PREDATORS AND PARASITES
Killer whales (orcas) , the large sharks , and humans are the gray whales' only natural predators. Orcas hunt gray whales off the Pacific Northwest coast near Oregon, USA. Skin parasites (including barnacles and whale lice) attach themselves to the head area, back, and blowhole area also.
Gray whales emit grunts, clicks, and whistling sounds. These sounds and those produced by breaching may be used in communication with other gray whales.
Gray whales sleep with their blowholes just exposed on the surface of the water. During their extended migration they swim day and night, not sleeping.
Gray whales live at the surface of the ocean near the coastline but dive to the bottom to feed.
Gray whales normally swim 2-6 mph (3.2-9.8 kph), but can go up to 10-11 mph (16-17.5 kph) in bursts when in danger. Feeding speeds are slower, about 1-2.5 mph (1.6-4 kph). Their long migration of about 10,000 miles (16000 km) usually takes about 2-3 months.
Gray whales make an extraordinarily long migration from the Arctic Ocean (northwest of Alaska in the Chukchi Sea) to the Baja peninsula off Mexico, and back each year. They travel about 12,500 miles (20,110 km) each year, staying near the coast. They feed in the cold Arctic waters and calve and mate in the warm, protected tropical lagoons of the Pacific Ocean off Baja, Mexico.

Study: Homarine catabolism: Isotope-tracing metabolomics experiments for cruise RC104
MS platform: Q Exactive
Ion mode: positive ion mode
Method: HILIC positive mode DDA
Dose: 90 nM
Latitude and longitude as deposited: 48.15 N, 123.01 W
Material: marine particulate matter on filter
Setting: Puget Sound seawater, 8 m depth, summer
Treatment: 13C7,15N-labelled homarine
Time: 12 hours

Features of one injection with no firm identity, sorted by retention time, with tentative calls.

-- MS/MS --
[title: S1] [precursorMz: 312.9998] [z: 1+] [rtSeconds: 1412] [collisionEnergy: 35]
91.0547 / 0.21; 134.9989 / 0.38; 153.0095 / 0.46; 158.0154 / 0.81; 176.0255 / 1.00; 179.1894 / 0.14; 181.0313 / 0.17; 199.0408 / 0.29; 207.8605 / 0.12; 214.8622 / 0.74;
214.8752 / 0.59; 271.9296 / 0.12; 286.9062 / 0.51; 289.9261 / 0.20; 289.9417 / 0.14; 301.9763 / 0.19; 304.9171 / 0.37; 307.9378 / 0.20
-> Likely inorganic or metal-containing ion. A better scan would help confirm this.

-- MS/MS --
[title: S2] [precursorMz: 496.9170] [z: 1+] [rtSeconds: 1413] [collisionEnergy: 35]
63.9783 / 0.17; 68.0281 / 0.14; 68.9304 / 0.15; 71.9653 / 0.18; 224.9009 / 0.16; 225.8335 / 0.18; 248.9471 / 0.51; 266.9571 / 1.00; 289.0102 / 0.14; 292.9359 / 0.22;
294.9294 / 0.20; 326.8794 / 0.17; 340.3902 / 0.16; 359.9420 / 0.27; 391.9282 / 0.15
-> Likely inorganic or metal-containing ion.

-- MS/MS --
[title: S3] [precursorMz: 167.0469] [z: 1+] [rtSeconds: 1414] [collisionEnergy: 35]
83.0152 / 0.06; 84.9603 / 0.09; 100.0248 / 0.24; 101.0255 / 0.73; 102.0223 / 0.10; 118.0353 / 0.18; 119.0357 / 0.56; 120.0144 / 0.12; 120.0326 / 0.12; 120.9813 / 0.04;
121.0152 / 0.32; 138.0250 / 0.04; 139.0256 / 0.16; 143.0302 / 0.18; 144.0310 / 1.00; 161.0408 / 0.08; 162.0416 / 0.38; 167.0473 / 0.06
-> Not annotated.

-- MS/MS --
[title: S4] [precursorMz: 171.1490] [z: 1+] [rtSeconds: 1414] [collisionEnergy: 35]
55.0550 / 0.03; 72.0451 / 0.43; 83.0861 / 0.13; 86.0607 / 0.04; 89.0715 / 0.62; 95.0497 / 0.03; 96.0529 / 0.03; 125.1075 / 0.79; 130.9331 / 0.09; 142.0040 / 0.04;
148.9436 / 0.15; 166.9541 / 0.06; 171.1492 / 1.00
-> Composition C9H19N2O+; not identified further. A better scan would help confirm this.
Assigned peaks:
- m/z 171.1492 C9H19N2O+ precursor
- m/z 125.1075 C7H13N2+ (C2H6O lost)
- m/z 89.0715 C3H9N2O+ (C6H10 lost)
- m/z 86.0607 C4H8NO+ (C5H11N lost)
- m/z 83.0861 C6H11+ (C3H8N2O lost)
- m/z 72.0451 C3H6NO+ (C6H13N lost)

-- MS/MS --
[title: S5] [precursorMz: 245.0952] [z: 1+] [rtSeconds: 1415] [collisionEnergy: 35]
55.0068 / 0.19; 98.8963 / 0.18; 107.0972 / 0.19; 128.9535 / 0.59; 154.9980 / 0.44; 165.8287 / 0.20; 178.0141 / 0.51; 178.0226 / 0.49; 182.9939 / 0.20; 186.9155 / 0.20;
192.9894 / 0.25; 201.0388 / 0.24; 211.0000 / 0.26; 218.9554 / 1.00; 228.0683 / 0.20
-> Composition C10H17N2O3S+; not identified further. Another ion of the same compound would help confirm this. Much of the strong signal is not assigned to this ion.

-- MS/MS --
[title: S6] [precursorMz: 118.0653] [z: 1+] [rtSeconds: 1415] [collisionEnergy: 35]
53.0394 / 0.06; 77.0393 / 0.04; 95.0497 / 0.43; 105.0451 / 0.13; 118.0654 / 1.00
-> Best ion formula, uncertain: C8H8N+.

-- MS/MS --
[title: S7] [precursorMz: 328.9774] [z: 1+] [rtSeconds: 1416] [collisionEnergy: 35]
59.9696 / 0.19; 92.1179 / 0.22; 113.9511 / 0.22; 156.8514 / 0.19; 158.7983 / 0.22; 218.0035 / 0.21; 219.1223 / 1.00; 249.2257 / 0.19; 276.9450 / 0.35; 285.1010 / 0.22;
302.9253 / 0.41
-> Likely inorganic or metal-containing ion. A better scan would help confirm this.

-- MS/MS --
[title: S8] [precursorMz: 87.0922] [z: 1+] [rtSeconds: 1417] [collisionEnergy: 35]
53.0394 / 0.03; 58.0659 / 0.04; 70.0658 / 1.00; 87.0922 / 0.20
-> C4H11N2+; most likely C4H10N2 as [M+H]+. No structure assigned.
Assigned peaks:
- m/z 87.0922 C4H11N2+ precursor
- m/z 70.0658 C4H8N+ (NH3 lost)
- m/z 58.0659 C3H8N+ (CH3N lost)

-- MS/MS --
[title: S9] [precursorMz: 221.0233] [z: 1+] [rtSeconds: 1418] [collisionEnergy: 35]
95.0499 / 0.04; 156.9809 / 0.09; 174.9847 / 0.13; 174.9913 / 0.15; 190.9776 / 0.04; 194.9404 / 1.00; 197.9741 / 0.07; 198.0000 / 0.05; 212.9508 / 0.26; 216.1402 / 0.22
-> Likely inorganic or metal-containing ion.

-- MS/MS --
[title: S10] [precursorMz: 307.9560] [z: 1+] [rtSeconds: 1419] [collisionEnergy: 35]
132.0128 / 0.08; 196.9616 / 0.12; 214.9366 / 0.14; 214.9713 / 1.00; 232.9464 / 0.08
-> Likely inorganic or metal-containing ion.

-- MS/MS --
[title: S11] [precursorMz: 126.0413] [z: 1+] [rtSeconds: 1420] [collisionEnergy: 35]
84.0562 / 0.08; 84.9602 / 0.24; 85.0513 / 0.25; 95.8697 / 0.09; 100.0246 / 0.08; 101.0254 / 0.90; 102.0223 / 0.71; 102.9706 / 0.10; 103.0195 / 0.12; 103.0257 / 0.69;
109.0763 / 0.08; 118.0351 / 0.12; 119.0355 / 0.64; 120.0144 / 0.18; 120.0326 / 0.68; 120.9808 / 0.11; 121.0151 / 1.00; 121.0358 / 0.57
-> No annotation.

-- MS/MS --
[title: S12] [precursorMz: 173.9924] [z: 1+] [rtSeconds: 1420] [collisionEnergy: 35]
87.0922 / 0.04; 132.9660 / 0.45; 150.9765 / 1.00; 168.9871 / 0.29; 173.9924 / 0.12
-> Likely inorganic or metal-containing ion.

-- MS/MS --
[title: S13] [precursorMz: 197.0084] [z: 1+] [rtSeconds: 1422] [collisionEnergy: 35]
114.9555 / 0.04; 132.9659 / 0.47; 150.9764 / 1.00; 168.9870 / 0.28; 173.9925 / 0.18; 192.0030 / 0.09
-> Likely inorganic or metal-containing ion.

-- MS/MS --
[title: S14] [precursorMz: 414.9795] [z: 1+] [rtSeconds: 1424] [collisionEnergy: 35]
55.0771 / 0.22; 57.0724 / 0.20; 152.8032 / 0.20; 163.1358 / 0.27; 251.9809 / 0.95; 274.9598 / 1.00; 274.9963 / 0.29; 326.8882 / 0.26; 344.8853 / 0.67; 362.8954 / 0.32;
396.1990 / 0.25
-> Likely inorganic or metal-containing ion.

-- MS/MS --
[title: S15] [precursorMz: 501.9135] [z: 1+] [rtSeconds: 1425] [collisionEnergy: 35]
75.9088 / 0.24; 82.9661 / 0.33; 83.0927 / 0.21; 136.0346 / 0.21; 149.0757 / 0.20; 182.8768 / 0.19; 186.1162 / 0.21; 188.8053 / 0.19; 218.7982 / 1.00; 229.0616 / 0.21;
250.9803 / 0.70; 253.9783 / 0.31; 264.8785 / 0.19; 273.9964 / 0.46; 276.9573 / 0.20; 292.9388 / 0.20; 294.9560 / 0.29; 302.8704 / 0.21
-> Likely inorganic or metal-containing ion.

Gray whale breeding occurs mostly in the winter to early spring while near the surface and in warm waters. The gestation period is about 13.5 months and the calf is born head first (unusual for cetaceans) and near the surface of the warm, shallow waters. The newborn instinctively swims to the surface within 10 seconds for its first breath; it is helped by its mother, using her flippers. Within 30 minutes of its birth the baby whale can swim. The newborn calf is about 15 feet long and weighs about 1-1.5 ton. Twins are extremely rare (about 1% of births); there is almost always one calf. The baby is nurtured with its mother's fatty milk (53% fat) and is weaned in about 7-8 months. The mother and calf may stay together for about a year. Calves drink 50-80 pounds of milk each day. Gray whales reach maturity at 8 years. Growth stops at age 40 years old. Mature females give birth every other year in the warm lagoons off Baja, Mexico.
Gray whales have a life expectancy of 50-60 years.
It is estimated that there are about 15,000-22,000 gray whales world-wide. Gray whales are a protected species.
Gray whales (Eschrichltius robustus) are baleen whales (Suborder Mysticeti). They are one of 76 cetacean species, and are marine mammals.
Kingdom Animalia (animals)
Phylum Chordata (vertebrates)
Class Mammalia (mammals)
Order Cetacea (whales and dolphins)
Suborder Mysticeti (baleen whales)
A first grade addition activity. Solve the 1-digit addition problems, then do letter substitutions to answer a whale question.
A first grade subtraction activity. Solve the 1-digit subtraction problems, then do letter substitutions to answer a whale question.
A Gray whale word hunt activity - For second and third graders.
(and other cetaceans)